New technologies and increased access to education have provided a more constant and accessible stream of information than ever before, but has more knowledge made us smarter?
Tom Nichols, professor of national security affairs at the U.S. Naval War College, will answer that question and more when he presents the fall 2018 Harrington Public Affairs lecture at Clark on Monday, Oct. 15, at 5 p.m. in Room 320 of Jefferson Academic Center. The lecture, “The Death of Expertise,” is free and open to the public.
Some people argue that more easily available information has enabled and propagated a wave of ill-informed and angry citizenship, where all voices demand to be taken with equal seriousness, and different views often are dismissed as undemocratic elitism. Nichols brings his own deep expertise and substantial policy experience to these pressing issues of our current political climate. His most recent book is “The Death of Expertise: the Campaign against Knowledge and Why it Matters.”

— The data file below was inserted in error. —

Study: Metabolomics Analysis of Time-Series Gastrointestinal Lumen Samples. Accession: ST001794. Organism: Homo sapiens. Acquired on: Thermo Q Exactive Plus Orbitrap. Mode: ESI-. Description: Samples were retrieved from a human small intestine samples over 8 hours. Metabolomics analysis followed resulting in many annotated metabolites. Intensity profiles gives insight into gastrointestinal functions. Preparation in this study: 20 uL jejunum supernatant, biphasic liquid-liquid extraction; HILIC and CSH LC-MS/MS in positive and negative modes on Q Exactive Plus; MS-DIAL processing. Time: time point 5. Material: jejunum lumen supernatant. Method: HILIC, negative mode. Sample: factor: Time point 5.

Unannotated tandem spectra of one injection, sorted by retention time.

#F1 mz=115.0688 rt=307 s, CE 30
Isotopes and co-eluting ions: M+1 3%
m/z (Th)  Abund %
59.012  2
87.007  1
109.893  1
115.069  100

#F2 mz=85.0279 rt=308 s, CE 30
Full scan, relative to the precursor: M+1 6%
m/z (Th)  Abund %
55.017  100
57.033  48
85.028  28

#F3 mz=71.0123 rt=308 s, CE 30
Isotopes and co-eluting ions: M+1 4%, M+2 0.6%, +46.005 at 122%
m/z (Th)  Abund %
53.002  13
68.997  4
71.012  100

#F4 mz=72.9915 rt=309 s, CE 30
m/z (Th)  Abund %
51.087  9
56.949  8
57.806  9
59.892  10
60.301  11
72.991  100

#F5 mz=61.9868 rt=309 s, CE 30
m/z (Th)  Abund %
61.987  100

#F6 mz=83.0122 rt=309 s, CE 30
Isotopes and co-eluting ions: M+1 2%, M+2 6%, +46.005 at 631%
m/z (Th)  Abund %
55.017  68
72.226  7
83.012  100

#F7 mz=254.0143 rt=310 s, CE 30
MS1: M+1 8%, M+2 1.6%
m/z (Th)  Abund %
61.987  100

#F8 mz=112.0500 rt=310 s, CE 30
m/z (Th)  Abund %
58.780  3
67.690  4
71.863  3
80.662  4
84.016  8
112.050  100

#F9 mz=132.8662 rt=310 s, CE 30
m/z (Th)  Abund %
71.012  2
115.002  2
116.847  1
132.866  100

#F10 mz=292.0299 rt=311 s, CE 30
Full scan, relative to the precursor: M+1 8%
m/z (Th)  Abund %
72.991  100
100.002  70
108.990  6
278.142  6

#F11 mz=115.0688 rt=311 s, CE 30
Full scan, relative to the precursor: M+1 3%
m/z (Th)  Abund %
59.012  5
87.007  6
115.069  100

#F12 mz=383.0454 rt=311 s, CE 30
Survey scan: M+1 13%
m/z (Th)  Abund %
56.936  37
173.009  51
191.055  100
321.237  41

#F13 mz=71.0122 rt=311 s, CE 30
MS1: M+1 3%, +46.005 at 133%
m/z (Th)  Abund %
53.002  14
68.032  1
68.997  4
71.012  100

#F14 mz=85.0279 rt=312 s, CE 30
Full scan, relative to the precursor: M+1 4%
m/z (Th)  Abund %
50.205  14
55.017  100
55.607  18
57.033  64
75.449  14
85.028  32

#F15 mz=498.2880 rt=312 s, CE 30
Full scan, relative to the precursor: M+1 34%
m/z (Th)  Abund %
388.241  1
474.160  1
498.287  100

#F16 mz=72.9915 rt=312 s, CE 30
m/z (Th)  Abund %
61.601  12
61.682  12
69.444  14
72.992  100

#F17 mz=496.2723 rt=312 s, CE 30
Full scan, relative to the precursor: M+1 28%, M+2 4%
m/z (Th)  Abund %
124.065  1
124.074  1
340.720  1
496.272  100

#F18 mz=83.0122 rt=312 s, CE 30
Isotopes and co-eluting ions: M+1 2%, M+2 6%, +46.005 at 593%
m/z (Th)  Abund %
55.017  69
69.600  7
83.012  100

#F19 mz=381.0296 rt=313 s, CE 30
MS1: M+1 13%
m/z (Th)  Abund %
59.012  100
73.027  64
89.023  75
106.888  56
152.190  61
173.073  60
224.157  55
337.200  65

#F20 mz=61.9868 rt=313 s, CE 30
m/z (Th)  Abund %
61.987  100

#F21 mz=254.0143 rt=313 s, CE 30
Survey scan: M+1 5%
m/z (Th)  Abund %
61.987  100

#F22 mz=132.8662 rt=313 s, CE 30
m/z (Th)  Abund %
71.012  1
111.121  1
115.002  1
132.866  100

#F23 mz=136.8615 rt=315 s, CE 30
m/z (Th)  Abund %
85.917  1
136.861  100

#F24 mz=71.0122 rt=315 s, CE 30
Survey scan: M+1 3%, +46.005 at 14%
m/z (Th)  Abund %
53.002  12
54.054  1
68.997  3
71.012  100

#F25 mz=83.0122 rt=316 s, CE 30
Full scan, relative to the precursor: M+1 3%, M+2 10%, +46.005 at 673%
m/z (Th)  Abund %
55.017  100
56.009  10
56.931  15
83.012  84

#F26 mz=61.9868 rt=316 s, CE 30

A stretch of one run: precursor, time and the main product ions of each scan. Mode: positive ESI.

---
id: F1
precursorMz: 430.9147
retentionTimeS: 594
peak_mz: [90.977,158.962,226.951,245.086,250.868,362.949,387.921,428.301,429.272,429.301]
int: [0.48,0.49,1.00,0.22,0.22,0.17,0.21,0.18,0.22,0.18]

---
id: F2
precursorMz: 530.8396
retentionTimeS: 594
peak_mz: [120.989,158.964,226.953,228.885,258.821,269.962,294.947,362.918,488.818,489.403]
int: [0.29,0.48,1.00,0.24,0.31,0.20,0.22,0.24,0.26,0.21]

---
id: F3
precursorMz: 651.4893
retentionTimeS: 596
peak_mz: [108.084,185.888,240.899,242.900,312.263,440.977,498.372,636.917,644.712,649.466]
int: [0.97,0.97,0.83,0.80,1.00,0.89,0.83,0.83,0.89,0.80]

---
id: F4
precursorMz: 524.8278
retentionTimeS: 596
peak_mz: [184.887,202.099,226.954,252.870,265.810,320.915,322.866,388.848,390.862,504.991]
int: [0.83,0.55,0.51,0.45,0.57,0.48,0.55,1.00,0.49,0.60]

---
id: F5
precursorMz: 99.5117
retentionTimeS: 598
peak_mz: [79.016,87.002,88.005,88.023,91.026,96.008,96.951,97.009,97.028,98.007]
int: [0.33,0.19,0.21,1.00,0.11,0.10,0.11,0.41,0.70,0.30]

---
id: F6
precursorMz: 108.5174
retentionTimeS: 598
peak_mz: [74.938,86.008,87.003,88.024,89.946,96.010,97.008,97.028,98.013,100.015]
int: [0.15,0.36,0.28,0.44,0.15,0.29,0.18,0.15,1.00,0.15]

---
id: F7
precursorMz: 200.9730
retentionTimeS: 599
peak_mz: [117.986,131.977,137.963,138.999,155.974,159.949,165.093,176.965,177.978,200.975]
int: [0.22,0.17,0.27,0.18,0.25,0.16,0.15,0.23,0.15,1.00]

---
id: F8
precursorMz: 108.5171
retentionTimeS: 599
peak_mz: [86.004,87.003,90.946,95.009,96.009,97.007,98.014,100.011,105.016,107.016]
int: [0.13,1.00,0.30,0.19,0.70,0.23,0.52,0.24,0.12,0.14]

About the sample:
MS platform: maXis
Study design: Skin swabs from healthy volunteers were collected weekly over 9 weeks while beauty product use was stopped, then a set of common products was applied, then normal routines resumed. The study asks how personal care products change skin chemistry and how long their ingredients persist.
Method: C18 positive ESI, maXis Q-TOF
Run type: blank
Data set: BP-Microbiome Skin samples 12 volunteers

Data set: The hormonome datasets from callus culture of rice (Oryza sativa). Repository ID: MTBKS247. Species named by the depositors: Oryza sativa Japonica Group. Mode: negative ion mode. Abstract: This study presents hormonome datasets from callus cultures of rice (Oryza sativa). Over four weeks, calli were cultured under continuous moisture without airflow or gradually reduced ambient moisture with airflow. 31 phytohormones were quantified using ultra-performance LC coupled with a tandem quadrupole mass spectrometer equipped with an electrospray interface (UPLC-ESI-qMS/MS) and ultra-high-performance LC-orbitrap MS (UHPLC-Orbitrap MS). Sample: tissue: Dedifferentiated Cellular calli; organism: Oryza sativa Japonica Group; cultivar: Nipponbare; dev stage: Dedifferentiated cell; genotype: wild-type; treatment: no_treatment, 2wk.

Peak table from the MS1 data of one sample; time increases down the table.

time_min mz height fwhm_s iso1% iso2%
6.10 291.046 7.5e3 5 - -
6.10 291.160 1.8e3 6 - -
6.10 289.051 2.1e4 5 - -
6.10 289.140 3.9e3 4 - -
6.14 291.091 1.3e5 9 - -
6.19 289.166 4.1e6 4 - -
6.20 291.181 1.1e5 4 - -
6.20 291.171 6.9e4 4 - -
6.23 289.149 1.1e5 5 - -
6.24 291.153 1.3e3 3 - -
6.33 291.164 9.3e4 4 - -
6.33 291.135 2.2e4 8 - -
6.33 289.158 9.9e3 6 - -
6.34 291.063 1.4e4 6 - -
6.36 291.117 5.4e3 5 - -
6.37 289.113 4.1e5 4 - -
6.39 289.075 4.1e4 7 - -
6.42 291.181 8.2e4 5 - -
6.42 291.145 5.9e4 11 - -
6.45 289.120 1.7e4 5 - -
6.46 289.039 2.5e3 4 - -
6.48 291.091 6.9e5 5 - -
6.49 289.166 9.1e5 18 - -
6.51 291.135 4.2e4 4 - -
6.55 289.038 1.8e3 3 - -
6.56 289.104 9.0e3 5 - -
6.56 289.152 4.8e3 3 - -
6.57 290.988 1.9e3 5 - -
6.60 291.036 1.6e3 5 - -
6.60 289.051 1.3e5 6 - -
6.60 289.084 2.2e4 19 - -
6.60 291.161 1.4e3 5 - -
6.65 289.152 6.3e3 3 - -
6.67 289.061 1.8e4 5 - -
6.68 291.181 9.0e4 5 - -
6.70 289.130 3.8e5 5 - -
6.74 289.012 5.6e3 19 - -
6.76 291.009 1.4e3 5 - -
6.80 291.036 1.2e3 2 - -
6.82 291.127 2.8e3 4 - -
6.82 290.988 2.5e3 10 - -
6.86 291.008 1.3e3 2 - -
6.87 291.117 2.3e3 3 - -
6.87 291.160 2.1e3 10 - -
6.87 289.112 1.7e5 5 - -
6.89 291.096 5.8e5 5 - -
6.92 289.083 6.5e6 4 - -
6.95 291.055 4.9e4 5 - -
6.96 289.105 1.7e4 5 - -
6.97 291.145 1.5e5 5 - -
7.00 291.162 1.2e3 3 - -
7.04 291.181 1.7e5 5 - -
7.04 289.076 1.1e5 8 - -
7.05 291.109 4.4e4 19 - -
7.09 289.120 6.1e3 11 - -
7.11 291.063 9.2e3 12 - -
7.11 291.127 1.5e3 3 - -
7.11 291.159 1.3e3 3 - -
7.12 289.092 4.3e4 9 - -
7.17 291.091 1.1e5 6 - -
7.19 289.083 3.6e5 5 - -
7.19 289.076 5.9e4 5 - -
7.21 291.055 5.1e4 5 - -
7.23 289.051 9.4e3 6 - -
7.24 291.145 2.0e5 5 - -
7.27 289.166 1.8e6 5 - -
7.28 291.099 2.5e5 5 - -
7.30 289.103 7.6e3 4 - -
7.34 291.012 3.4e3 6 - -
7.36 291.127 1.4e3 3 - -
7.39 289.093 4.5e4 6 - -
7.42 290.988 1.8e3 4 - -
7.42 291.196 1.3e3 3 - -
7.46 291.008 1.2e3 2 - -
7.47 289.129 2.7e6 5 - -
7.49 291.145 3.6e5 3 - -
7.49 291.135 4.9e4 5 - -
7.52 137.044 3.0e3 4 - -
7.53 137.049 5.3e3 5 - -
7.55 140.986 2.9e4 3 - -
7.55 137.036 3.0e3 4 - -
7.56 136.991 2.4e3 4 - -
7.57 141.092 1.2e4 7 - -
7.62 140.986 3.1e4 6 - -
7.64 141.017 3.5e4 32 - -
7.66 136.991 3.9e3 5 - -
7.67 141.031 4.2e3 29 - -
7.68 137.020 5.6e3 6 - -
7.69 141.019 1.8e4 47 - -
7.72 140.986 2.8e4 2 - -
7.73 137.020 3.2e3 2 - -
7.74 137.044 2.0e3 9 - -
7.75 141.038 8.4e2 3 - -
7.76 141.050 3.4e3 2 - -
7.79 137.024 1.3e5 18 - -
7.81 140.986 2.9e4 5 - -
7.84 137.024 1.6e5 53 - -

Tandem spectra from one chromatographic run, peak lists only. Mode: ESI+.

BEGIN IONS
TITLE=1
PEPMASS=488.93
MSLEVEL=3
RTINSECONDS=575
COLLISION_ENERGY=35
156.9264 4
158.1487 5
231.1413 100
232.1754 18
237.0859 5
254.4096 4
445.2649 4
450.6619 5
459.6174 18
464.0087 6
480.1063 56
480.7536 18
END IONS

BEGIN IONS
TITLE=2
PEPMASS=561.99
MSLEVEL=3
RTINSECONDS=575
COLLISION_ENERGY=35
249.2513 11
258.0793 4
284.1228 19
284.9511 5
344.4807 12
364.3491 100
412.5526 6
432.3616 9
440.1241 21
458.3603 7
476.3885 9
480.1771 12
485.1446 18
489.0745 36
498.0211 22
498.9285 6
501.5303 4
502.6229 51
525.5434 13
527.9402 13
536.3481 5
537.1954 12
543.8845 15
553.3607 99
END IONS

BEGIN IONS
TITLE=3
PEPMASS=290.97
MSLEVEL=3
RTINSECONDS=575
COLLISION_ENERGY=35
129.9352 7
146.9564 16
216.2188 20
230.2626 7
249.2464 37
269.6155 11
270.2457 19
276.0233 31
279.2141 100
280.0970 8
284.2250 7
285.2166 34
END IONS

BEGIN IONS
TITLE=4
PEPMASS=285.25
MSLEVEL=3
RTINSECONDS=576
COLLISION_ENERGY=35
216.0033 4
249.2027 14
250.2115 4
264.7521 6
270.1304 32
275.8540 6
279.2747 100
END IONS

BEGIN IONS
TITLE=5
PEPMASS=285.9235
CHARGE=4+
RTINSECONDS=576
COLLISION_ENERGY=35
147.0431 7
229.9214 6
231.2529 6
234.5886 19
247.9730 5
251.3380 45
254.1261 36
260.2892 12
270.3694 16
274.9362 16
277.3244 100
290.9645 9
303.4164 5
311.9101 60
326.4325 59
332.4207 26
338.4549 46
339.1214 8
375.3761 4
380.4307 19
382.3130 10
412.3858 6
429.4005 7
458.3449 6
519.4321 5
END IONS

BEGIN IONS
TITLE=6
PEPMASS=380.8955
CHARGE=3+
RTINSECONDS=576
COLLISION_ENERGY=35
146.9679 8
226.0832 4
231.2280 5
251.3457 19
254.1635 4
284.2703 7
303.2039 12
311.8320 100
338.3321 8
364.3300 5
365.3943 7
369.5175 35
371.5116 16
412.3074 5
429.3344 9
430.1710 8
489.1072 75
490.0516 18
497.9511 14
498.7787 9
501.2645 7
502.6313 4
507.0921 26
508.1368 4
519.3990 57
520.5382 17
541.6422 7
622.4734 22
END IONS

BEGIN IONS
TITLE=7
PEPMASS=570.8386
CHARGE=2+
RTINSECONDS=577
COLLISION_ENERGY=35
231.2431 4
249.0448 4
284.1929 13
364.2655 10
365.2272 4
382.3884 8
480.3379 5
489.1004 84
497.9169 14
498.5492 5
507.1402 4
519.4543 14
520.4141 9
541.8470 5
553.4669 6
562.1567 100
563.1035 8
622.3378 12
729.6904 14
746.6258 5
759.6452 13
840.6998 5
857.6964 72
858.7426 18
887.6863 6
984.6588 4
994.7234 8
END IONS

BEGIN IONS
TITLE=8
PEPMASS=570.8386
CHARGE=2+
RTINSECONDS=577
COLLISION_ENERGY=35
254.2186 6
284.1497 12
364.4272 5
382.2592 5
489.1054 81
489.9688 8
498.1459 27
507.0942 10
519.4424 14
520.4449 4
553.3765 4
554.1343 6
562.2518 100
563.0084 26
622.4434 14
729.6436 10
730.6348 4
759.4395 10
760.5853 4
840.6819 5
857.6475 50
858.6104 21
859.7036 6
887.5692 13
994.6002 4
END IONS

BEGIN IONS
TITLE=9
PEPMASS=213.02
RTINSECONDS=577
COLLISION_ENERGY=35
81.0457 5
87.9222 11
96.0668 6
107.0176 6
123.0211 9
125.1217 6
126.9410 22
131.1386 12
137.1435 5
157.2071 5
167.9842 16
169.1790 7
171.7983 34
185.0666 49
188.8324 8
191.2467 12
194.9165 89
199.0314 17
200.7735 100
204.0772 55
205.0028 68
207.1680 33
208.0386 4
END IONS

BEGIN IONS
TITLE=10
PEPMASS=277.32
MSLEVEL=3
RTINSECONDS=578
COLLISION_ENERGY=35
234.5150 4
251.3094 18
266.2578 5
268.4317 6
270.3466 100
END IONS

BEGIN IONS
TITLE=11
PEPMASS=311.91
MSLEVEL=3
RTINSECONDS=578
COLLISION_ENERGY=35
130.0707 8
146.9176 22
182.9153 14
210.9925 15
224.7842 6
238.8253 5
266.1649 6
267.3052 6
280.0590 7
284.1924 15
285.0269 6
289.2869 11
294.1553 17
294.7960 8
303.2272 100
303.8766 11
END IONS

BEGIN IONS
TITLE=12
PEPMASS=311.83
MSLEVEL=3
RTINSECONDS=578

Along with his post at the U.S. Naval War College, Nichols is an adjunct professor at the Harvard Extension School and a best-selling author. His areas of expertise include international relations, civil-military relations, and Sovietology. He has previously taught classes on Soviet and Russian affairs at Dartmouth College and Georgetown University, where he earned a doctorate. In 1991, he served on the personal staff on foreign policy and national defense for U.S. Sen. Jonathan Heinz, and in 2016 he was named one of nine inaugural professors in the Air Force School of Strategic Force Studies, specializing in nuclear deterrence issues.
Among Nichols’ other publications are “No Use: Nuclear Weapons and U.S. National Security,” “Eve of Destruction: The Coming Age of Preventive War,” and “Winning the World: Lessons for America’s Future from the Cold War.”
His talk is offered as part of Clark University’s Higgins School of Humanities fall lecture series, “How Do We Know?” The symposium explores what it means to discover and interpret, listen and rebut, learn and reconsider, and better understand evidence in all its forms.